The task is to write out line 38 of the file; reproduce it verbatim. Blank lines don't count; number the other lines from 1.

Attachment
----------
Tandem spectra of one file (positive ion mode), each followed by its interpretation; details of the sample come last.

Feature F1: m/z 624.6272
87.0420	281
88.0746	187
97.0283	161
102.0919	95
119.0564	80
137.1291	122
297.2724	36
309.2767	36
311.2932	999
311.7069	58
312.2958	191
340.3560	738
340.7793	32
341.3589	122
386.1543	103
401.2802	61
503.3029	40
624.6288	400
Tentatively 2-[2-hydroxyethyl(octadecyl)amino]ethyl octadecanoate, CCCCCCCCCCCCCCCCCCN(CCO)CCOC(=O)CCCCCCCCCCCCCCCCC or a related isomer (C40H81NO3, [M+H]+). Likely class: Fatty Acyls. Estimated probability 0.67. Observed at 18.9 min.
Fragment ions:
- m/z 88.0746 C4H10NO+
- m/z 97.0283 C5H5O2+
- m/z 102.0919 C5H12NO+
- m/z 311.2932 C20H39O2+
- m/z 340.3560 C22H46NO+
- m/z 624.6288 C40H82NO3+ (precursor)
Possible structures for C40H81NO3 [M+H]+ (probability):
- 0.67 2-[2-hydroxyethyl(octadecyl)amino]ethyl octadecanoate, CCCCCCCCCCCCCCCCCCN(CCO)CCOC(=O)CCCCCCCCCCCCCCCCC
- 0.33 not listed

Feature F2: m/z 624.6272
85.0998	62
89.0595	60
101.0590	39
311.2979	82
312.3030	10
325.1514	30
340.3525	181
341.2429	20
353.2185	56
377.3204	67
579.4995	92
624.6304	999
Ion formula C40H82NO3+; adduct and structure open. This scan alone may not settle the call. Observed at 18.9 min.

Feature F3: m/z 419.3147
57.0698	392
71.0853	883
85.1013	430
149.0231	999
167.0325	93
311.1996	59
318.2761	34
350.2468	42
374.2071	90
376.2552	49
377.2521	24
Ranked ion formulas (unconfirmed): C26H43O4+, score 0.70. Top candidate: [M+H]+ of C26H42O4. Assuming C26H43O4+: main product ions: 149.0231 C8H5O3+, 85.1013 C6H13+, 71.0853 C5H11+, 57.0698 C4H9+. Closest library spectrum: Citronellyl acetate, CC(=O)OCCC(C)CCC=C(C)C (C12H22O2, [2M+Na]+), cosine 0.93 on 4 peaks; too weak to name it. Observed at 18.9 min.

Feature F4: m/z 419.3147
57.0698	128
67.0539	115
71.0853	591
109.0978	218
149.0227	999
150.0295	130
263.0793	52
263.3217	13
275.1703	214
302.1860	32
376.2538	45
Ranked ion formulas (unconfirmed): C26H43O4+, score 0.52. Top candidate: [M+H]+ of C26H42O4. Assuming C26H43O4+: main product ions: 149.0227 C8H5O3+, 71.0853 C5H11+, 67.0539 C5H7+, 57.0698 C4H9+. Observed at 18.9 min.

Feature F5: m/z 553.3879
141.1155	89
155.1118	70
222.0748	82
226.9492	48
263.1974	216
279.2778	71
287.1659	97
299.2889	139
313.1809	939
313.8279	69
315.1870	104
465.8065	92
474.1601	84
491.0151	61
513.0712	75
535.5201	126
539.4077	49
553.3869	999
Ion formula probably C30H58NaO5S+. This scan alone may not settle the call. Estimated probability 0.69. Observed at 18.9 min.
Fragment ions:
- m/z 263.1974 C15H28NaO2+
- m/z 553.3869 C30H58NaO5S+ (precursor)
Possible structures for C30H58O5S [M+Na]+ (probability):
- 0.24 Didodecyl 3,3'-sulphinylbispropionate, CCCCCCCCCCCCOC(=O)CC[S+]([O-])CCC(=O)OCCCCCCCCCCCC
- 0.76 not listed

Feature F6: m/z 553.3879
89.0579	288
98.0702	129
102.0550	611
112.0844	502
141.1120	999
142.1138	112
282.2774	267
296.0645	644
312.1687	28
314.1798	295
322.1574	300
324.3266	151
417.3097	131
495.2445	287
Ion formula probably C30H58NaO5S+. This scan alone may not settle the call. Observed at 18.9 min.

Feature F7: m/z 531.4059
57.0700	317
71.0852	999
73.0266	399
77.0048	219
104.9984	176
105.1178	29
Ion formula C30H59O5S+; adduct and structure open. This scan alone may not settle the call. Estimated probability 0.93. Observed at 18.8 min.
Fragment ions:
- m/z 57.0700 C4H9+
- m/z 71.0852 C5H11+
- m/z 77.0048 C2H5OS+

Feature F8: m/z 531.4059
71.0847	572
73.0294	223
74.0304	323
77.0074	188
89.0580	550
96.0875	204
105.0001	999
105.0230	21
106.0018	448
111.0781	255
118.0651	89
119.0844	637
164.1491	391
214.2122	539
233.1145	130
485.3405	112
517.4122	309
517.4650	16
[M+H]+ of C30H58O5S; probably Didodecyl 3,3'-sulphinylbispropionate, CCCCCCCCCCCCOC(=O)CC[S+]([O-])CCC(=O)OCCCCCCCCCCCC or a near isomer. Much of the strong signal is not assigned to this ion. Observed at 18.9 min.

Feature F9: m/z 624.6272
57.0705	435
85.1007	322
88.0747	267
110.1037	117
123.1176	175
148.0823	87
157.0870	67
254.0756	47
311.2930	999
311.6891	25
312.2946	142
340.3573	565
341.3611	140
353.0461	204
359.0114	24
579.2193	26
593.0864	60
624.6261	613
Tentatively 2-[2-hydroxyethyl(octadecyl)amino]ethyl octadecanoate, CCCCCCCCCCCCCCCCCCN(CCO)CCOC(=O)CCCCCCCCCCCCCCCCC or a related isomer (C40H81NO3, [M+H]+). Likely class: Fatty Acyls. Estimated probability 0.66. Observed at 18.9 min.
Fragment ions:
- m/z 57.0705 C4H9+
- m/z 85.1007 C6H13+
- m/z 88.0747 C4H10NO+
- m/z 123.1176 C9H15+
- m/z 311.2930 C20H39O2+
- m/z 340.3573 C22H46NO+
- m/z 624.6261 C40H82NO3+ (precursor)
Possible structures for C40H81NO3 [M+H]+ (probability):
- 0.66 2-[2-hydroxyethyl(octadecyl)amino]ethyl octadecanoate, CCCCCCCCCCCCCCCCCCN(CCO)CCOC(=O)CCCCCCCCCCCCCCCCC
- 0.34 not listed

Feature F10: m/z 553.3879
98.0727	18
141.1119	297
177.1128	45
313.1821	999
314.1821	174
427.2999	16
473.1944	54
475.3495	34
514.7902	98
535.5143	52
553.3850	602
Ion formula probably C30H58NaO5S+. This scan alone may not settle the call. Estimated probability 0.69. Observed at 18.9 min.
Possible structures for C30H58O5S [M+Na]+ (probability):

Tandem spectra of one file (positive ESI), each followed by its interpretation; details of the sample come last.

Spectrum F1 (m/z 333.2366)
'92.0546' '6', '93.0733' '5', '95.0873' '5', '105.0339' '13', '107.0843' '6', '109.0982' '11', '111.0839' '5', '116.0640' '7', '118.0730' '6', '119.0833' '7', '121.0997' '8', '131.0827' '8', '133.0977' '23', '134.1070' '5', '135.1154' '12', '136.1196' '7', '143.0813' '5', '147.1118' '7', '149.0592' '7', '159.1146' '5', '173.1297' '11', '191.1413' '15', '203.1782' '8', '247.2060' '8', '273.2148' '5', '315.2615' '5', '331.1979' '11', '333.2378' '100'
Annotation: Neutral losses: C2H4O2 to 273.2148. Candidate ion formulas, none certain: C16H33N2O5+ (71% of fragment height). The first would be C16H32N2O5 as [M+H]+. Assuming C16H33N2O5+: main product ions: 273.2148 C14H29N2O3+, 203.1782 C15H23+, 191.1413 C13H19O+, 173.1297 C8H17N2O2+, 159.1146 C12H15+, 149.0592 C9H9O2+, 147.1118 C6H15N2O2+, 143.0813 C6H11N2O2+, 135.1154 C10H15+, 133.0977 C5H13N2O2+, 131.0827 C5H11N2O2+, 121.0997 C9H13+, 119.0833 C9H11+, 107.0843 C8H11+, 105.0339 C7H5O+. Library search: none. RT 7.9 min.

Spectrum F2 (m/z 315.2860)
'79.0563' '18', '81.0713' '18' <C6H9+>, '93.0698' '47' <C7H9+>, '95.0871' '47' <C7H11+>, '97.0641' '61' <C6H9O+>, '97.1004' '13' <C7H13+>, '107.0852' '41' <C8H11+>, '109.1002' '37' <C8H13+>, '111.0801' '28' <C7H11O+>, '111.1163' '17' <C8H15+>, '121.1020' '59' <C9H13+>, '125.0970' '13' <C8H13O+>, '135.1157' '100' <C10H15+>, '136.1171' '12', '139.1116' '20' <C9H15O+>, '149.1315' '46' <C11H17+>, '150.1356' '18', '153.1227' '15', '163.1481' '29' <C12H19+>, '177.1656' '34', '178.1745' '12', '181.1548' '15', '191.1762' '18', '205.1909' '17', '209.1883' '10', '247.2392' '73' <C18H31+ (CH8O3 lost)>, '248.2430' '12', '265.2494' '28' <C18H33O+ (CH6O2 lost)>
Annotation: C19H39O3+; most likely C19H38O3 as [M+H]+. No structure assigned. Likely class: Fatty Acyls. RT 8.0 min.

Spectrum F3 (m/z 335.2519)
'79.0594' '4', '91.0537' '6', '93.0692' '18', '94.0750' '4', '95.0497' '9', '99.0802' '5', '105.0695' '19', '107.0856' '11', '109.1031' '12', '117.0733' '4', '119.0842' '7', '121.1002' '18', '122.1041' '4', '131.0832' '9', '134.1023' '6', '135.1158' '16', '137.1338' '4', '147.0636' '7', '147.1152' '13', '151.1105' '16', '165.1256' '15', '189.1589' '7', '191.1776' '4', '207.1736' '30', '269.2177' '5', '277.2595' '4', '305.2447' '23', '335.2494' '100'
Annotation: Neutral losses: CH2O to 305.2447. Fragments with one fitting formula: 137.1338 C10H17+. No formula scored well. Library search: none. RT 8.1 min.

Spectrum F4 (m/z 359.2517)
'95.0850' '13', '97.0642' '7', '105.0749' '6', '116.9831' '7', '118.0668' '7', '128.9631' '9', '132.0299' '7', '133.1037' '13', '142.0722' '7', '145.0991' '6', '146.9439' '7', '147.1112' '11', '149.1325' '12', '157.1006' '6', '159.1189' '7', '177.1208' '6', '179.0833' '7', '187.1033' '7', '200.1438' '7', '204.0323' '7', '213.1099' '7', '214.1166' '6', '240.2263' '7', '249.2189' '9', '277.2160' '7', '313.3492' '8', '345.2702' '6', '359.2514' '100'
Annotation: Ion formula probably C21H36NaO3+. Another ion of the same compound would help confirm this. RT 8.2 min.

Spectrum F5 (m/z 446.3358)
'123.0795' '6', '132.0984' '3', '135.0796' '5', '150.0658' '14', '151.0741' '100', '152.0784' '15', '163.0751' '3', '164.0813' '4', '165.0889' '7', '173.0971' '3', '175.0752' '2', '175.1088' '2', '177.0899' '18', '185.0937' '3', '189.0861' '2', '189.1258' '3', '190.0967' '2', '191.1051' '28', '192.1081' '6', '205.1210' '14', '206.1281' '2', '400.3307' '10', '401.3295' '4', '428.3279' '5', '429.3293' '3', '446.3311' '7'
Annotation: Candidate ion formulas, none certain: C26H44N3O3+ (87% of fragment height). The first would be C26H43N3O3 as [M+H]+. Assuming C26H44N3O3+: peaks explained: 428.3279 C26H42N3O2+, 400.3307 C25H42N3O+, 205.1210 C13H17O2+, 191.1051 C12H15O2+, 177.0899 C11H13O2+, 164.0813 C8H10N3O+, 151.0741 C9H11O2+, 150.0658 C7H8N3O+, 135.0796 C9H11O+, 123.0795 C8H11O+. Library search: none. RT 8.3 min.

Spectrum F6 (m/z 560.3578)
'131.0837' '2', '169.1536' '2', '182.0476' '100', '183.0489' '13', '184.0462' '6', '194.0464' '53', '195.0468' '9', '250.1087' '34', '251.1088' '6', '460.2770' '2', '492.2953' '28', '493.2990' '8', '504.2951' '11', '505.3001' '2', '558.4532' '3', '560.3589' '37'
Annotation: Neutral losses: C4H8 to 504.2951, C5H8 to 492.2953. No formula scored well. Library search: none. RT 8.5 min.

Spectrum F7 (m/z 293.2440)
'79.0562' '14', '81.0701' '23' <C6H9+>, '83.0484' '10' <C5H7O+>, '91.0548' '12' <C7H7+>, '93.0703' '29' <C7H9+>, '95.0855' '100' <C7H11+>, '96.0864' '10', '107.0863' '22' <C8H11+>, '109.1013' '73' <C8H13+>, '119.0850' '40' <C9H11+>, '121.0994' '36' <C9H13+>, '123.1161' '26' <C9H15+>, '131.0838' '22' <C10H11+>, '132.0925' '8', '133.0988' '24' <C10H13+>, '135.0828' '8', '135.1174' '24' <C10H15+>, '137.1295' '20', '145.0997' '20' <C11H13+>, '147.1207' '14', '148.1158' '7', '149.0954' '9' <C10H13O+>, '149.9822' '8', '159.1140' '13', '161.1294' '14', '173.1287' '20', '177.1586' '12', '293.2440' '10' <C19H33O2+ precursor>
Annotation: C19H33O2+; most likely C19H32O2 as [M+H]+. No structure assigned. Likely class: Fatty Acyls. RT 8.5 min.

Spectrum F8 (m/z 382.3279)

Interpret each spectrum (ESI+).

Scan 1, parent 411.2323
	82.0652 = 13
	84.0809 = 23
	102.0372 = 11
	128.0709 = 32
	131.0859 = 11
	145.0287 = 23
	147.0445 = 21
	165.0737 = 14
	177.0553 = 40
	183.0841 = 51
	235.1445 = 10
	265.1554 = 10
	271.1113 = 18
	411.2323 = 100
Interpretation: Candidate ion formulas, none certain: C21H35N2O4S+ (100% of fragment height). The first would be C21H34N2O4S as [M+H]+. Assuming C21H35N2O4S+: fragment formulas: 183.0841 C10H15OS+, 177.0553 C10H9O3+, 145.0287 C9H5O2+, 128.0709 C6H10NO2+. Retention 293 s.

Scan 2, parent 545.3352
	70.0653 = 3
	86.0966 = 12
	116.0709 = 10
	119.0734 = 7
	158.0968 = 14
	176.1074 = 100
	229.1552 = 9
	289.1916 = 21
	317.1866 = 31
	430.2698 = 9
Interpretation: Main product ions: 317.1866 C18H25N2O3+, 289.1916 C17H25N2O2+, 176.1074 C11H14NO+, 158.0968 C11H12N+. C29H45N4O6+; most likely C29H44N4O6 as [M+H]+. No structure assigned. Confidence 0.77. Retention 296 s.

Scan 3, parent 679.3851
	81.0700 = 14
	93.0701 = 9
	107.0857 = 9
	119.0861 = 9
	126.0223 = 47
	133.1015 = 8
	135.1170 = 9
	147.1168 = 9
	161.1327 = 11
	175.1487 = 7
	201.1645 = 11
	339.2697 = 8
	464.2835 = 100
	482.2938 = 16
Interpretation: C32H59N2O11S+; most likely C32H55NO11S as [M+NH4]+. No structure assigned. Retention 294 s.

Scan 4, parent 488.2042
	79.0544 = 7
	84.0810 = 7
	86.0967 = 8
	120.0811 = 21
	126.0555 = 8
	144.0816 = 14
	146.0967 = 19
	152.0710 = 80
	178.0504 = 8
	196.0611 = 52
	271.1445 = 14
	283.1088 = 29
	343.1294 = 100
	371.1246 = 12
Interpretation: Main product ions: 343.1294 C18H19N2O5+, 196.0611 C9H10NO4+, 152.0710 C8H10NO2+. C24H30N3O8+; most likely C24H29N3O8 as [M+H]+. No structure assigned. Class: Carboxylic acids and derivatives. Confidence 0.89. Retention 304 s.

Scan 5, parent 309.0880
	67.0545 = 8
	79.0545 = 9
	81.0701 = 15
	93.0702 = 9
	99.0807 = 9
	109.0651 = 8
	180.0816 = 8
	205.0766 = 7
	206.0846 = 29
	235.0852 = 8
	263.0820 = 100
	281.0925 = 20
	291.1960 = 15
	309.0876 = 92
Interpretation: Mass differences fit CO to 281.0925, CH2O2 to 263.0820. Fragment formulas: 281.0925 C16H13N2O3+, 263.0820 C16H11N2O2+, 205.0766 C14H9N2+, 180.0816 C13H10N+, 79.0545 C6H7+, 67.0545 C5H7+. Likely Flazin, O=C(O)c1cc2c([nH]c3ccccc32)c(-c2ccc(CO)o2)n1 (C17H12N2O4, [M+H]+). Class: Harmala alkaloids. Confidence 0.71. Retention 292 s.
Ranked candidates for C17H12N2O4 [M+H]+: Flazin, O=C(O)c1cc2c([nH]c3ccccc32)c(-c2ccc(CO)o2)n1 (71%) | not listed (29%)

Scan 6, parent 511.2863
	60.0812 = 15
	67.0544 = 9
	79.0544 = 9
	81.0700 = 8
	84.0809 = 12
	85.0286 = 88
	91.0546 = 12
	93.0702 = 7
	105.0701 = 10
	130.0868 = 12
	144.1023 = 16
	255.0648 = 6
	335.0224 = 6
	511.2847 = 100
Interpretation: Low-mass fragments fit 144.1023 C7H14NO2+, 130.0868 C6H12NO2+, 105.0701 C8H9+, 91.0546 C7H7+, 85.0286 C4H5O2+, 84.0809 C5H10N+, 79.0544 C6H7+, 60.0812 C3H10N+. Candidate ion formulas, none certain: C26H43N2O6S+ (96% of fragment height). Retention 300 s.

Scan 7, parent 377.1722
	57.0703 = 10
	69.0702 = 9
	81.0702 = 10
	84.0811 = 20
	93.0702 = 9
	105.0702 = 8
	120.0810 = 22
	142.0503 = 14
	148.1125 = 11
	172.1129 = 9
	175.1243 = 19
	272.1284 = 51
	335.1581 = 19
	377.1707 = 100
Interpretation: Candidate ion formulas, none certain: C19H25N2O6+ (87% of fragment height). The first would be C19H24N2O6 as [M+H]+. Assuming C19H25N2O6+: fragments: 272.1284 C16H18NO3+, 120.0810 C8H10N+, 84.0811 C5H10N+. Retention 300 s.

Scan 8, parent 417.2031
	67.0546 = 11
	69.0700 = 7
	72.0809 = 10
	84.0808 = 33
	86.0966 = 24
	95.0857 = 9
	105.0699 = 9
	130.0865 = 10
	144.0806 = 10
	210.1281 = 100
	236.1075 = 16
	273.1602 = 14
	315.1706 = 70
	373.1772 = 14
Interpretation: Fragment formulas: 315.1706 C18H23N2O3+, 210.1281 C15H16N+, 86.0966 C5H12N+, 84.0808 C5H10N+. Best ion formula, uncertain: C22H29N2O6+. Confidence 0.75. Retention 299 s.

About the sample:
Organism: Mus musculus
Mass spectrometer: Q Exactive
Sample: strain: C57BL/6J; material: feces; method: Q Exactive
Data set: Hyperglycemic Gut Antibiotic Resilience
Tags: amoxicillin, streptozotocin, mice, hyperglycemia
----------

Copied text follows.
325.1514	30